Nate Pearson (THE TOPPS COMPANY)

July 29, 2020: Toronto Blue Jays play ‘home’ opener in Washington, lose to Nationals

This article was written by Laura H. Peebles

Nate Pearson (THE TOPPS COMPANY)Maybe “Homeless” Opener would be a better description for this game. The Toronto Blue Jays (3-2) were unable to play in Canada in 2020 due to the COVID-19 border protocols. They had migrated south to Buffalo, New York, but their temporary home there, Sahlen Field, was not yet ready in time for their scheduled home opener on July 29.

The original schedule had the Jays and the Nationals (1-4) playing two games in Washington followed by two games in Buffalo. Treating the Jays as the home team in Nationals Stadium for the second two games was a logical alternative. The Nationals’ stadium announcers contacted their counterparts in Toronto for video and audio clips, including players’ walk-up music, that would make it feel more like a Toronto home game.

Both countries’ anthems were played before the game. The only fans seeing it live were a lucky few with apartments or condos by the ballpark. The only people allowed in the stands were the grounds crew, coaches, and pitchers who would not be pitching that day. Typically those pitchers would be in the dugout with their teammates, perhaps charting pitches. But in 2020 social-distancing protocols required them to sit in the stands. Among the observers was Tanner Roark, a former National who had earned his first win of 2020 by beating Washington the previous night. The 6:05 P.M. start1 meant that the ballpark shadows fell on the infield at the beginning of the game, giving an advantage to the pitchers.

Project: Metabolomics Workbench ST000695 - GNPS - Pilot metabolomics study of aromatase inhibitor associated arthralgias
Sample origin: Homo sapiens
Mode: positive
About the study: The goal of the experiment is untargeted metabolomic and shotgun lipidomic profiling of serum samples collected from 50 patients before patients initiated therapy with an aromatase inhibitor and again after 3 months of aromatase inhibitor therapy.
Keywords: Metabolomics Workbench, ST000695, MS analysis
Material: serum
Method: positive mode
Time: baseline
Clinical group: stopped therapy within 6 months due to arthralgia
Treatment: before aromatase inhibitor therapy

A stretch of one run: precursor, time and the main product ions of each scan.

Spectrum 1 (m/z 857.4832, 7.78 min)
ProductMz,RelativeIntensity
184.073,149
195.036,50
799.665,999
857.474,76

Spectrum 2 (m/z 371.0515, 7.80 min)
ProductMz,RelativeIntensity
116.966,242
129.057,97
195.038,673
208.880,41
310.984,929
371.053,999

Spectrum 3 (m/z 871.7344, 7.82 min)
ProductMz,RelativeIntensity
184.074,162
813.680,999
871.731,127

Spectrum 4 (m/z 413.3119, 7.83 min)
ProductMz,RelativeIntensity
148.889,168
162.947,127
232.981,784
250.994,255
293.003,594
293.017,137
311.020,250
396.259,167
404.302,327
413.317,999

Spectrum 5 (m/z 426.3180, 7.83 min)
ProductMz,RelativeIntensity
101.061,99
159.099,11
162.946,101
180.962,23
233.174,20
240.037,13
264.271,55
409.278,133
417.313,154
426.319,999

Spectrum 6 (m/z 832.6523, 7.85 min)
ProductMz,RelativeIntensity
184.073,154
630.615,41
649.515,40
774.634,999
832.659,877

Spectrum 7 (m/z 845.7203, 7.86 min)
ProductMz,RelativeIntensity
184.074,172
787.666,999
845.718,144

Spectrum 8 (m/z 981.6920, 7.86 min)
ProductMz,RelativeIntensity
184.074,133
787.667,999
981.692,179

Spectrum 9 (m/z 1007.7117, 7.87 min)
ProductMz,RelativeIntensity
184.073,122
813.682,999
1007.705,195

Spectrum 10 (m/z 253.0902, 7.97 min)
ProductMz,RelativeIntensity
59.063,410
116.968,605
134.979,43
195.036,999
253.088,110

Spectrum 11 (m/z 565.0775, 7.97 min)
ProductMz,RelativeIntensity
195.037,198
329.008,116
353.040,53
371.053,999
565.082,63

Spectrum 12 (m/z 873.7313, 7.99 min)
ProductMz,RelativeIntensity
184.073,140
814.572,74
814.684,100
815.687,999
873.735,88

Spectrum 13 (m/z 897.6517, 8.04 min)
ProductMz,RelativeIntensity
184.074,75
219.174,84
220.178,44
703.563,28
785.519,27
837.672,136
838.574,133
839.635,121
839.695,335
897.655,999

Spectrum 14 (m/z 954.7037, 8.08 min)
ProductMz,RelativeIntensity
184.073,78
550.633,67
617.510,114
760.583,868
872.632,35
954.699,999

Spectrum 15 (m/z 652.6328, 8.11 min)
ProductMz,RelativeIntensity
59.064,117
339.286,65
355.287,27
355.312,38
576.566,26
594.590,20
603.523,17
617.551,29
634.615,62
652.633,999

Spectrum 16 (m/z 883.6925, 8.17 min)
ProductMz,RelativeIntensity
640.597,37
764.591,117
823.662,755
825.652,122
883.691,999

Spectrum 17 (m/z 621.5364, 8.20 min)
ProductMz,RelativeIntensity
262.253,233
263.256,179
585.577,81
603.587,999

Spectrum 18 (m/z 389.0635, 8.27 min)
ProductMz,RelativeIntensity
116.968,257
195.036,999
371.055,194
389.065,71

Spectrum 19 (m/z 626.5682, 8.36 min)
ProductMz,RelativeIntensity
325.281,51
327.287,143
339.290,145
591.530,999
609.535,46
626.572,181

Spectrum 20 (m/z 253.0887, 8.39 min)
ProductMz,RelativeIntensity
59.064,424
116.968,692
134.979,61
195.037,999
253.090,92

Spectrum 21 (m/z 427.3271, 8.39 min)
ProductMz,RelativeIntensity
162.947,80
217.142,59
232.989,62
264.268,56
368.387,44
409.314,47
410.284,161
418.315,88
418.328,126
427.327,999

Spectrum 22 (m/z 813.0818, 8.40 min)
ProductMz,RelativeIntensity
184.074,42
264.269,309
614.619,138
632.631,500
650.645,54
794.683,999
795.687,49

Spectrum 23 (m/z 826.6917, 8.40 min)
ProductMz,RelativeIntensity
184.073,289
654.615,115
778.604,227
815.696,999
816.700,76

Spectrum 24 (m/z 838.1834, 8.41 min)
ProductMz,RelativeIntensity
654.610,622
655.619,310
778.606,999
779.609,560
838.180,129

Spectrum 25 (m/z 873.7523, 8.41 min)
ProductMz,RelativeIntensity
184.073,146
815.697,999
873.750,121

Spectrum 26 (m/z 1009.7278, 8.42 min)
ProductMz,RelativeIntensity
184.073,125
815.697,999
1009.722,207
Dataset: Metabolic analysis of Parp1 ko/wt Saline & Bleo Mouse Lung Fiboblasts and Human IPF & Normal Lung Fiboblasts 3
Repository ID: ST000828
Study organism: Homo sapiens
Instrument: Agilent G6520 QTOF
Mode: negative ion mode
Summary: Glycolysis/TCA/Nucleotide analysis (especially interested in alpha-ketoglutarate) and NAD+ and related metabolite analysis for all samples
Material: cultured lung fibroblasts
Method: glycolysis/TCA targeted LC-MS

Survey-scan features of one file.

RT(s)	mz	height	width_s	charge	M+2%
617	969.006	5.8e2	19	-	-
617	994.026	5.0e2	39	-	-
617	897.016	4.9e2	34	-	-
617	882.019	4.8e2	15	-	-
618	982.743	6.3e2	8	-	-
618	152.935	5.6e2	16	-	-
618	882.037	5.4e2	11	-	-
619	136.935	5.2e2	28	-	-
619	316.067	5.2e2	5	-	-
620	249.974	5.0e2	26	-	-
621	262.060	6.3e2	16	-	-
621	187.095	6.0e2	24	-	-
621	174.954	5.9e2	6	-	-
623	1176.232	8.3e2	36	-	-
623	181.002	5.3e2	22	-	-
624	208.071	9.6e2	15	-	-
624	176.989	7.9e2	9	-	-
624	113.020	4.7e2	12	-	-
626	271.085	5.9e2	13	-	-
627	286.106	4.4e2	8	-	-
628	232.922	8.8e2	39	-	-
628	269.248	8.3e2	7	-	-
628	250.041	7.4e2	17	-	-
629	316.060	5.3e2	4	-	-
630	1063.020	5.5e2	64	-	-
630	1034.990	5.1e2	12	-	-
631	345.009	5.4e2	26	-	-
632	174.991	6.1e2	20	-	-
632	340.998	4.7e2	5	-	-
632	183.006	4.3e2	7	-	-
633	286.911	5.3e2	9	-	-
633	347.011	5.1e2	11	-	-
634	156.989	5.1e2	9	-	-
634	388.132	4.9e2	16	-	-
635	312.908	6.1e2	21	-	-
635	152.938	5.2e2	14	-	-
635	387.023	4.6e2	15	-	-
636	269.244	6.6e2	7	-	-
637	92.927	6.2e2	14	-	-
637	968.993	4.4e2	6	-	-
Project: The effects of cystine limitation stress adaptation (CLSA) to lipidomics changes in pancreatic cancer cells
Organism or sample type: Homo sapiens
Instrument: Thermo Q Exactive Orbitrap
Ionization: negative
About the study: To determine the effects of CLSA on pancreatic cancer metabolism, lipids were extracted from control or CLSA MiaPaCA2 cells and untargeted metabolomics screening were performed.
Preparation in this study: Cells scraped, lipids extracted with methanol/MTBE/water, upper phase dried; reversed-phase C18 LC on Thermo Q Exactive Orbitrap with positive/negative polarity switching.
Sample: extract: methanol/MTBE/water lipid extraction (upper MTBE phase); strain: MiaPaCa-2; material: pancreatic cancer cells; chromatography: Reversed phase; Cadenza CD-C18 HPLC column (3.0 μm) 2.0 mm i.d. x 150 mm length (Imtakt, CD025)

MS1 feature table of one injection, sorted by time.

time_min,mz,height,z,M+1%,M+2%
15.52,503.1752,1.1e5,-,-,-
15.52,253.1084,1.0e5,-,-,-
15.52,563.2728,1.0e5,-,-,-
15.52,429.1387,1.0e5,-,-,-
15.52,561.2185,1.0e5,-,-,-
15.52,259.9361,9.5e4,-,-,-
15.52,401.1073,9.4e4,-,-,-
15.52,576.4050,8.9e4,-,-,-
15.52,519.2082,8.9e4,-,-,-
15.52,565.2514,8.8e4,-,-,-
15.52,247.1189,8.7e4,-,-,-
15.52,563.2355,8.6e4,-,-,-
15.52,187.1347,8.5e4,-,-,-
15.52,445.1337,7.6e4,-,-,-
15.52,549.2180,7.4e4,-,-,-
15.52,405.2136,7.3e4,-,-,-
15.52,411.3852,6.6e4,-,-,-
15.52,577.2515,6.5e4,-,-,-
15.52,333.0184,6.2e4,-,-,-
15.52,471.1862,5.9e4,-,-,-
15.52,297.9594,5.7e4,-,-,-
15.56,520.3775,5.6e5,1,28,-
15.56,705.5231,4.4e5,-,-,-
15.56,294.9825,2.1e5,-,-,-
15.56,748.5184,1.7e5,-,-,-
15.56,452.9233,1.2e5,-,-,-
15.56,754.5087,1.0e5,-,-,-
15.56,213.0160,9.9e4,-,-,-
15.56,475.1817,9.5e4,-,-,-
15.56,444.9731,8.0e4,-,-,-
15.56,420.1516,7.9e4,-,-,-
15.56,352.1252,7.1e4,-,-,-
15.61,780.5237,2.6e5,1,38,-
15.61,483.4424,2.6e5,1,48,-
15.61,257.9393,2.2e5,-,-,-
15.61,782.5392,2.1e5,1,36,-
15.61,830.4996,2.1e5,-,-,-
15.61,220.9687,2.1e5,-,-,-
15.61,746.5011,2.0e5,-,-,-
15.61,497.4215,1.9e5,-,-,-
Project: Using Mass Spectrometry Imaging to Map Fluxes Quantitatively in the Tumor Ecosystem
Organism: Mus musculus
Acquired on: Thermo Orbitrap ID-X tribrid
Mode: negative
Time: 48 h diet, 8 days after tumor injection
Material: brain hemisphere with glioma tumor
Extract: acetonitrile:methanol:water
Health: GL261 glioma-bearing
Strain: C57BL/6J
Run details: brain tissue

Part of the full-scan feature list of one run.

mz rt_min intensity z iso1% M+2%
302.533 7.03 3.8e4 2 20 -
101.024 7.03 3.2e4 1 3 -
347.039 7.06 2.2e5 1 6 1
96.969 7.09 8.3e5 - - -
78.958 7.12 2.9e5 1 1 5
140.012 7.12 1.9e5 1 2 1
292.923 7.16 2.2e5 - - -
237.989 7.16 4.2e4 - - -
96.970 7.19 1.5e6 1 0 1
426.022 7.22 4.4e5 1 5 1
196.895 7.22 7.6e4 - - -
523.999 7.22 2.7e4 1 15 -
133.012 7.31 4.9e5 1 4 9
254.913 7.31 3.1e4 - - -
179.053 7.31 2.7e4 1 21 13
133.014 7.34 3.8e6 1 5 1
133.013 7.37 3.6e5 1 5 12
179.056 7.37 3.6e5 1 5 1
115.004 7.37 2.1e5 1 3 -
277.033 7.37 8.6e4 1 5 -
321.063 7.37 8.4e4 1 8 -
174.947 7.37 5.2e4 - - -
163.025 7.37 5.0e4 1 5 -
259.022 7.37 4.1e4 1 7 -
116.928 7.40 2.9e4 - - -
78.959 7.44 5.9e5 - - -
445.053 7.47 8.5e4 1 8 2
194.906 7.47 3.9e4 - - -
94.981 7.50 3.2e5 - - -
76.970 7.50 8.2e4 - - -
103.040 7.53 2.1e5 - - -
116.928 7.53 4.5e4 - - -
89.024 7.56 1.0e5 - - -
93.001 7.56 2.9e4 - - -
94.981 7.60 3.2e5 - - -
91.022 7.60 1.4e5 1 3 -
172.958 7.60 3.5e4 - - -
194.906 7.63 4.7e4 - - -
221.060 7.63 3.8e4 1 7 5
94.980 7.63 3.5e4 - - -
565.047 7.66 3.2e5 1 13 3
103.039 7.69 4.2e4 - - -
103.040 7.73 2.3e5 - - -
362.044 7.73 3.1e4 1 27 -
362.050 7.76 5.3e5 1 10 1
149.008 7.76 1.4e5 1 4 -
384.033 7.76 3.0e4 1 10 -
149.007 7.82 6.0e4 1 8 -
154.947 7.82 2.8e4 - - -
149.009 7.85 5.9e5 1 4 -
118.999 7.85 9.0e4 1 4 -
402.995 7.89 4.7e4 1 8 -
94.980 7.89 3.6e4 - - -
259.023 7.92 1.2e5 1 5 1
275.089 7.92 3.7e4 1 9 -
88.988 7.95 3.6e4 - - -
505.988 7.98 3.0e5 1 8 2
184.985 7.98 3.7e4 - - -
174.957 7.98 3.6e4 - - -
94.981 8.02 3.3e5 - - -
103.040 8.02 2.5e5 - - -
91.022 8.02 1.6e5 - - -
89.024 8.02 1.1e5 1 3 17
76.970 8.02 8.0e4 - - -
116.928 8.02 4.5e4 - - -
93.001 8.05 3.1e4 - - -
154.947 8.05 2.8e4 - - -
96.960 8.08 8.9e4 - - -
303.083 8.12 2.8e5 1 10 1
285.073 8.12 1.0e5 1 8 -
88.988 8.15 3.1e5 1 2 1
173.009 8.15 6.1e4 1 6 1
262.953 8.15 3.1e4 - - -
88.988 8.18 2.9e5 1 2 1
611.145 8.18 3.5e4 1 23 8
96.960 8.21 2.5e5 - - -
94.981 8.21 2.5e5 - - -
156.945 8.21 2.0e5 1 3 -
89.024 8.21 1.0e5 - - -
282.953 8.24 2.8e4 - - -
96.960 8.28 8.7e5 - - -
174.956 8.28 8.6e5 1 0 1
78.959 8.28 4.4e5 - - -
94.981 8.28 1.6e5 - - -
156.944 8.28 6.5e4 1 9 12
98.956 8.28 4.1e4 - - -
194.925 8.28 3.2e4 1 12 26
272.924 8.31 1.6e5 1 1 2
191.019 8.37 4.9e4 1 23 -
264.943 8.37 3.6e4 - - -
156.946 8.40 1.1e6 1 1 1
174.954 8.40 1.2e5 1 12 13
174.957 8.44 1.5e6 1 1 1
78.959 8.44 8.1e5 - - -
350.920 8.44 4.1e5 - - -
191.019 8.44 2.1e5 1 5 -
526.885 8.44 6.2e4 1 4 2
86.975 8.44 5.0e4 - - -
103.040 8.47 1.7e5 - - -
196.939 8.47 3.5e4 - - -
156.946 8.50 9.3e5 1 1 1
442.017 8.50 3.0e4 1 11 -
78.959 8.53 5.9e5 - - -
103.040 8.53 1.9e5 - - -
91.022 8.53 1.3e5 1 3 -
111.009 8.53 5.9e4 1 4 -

Toronto’s Nate Pearson made his long-awaited major-league debut. He started out on the right foot: The Nationals’ leadoff hitter, Trea Turner, was his first strikeout. (Yes, he got the ball.) He followed that with a four-pitch walk of Adam Eaton, who promptly stole second. Eaton was left there when Asdrúbal Cabrera grounded to first and Eric Thames flied out.

The Nationals ace Max Scherzer took the mound. Teoscar Hernández earned a leadoff walk to the cheers of the electronic crowd.2 But the ersatz rooters were silenced when Cavan Biggio grounded into a double play and Lourdes Gurriel Jr. struck out.

Pearson made short work of the Nationals in the top of the second: two groundouts and a strikeout on 14 pitches.

Scherzer responded with an equally efficient inning on 13 pitches: All he allowed was a slow infield single by the designated hitter,3 Rowdy Tellez.

Pearson allowed a two-out single to Turner in the top of the third and walked Eaton again, but got Cabrera to ground out to leave them on base.

The Jays managed two baserunners in the bottom of the third. Derek Fisher missed a home run by inches. The ball hit off the top of the padding on the visitors bullpen fence and stayed in play, giving him a one-out double. After Biggio’s two-out walk, Gurriel grounded out to short.

The Nationals also threatened in the fourth. Thames doubled into the right-field corner and moved to third on Kurt Suzuki’s groundout. But Starlin Castro’s solid line drive went right into second baseman Biggio’s glove and Carter Kieboom looked at strike three — 99 MPH on the corner.

Scherzer seemed to be hitting his stride in the bottom of the fourth: He collected two more strikeouts and a fly out.

Pearson finished strong in the fifth. He struck out Andrew Stevenson and Victor Robles and got Turner to fly out.

Scherzer kept rolling in the bottom of the fifth: two more strikeouts and a groundout.

Pearson would not return for the sixth inning, so that completed his debut. He’d have a good story to tell his descendants: In his debut, he faced probable Hall of Famer Max Scherzer, and matched him. As Pearson departed, each pitcher had thrown 75 pitches and allowed two hits, two walks, and no runs. (Scherzer was ahead on strikeouts, though, eight to five.)4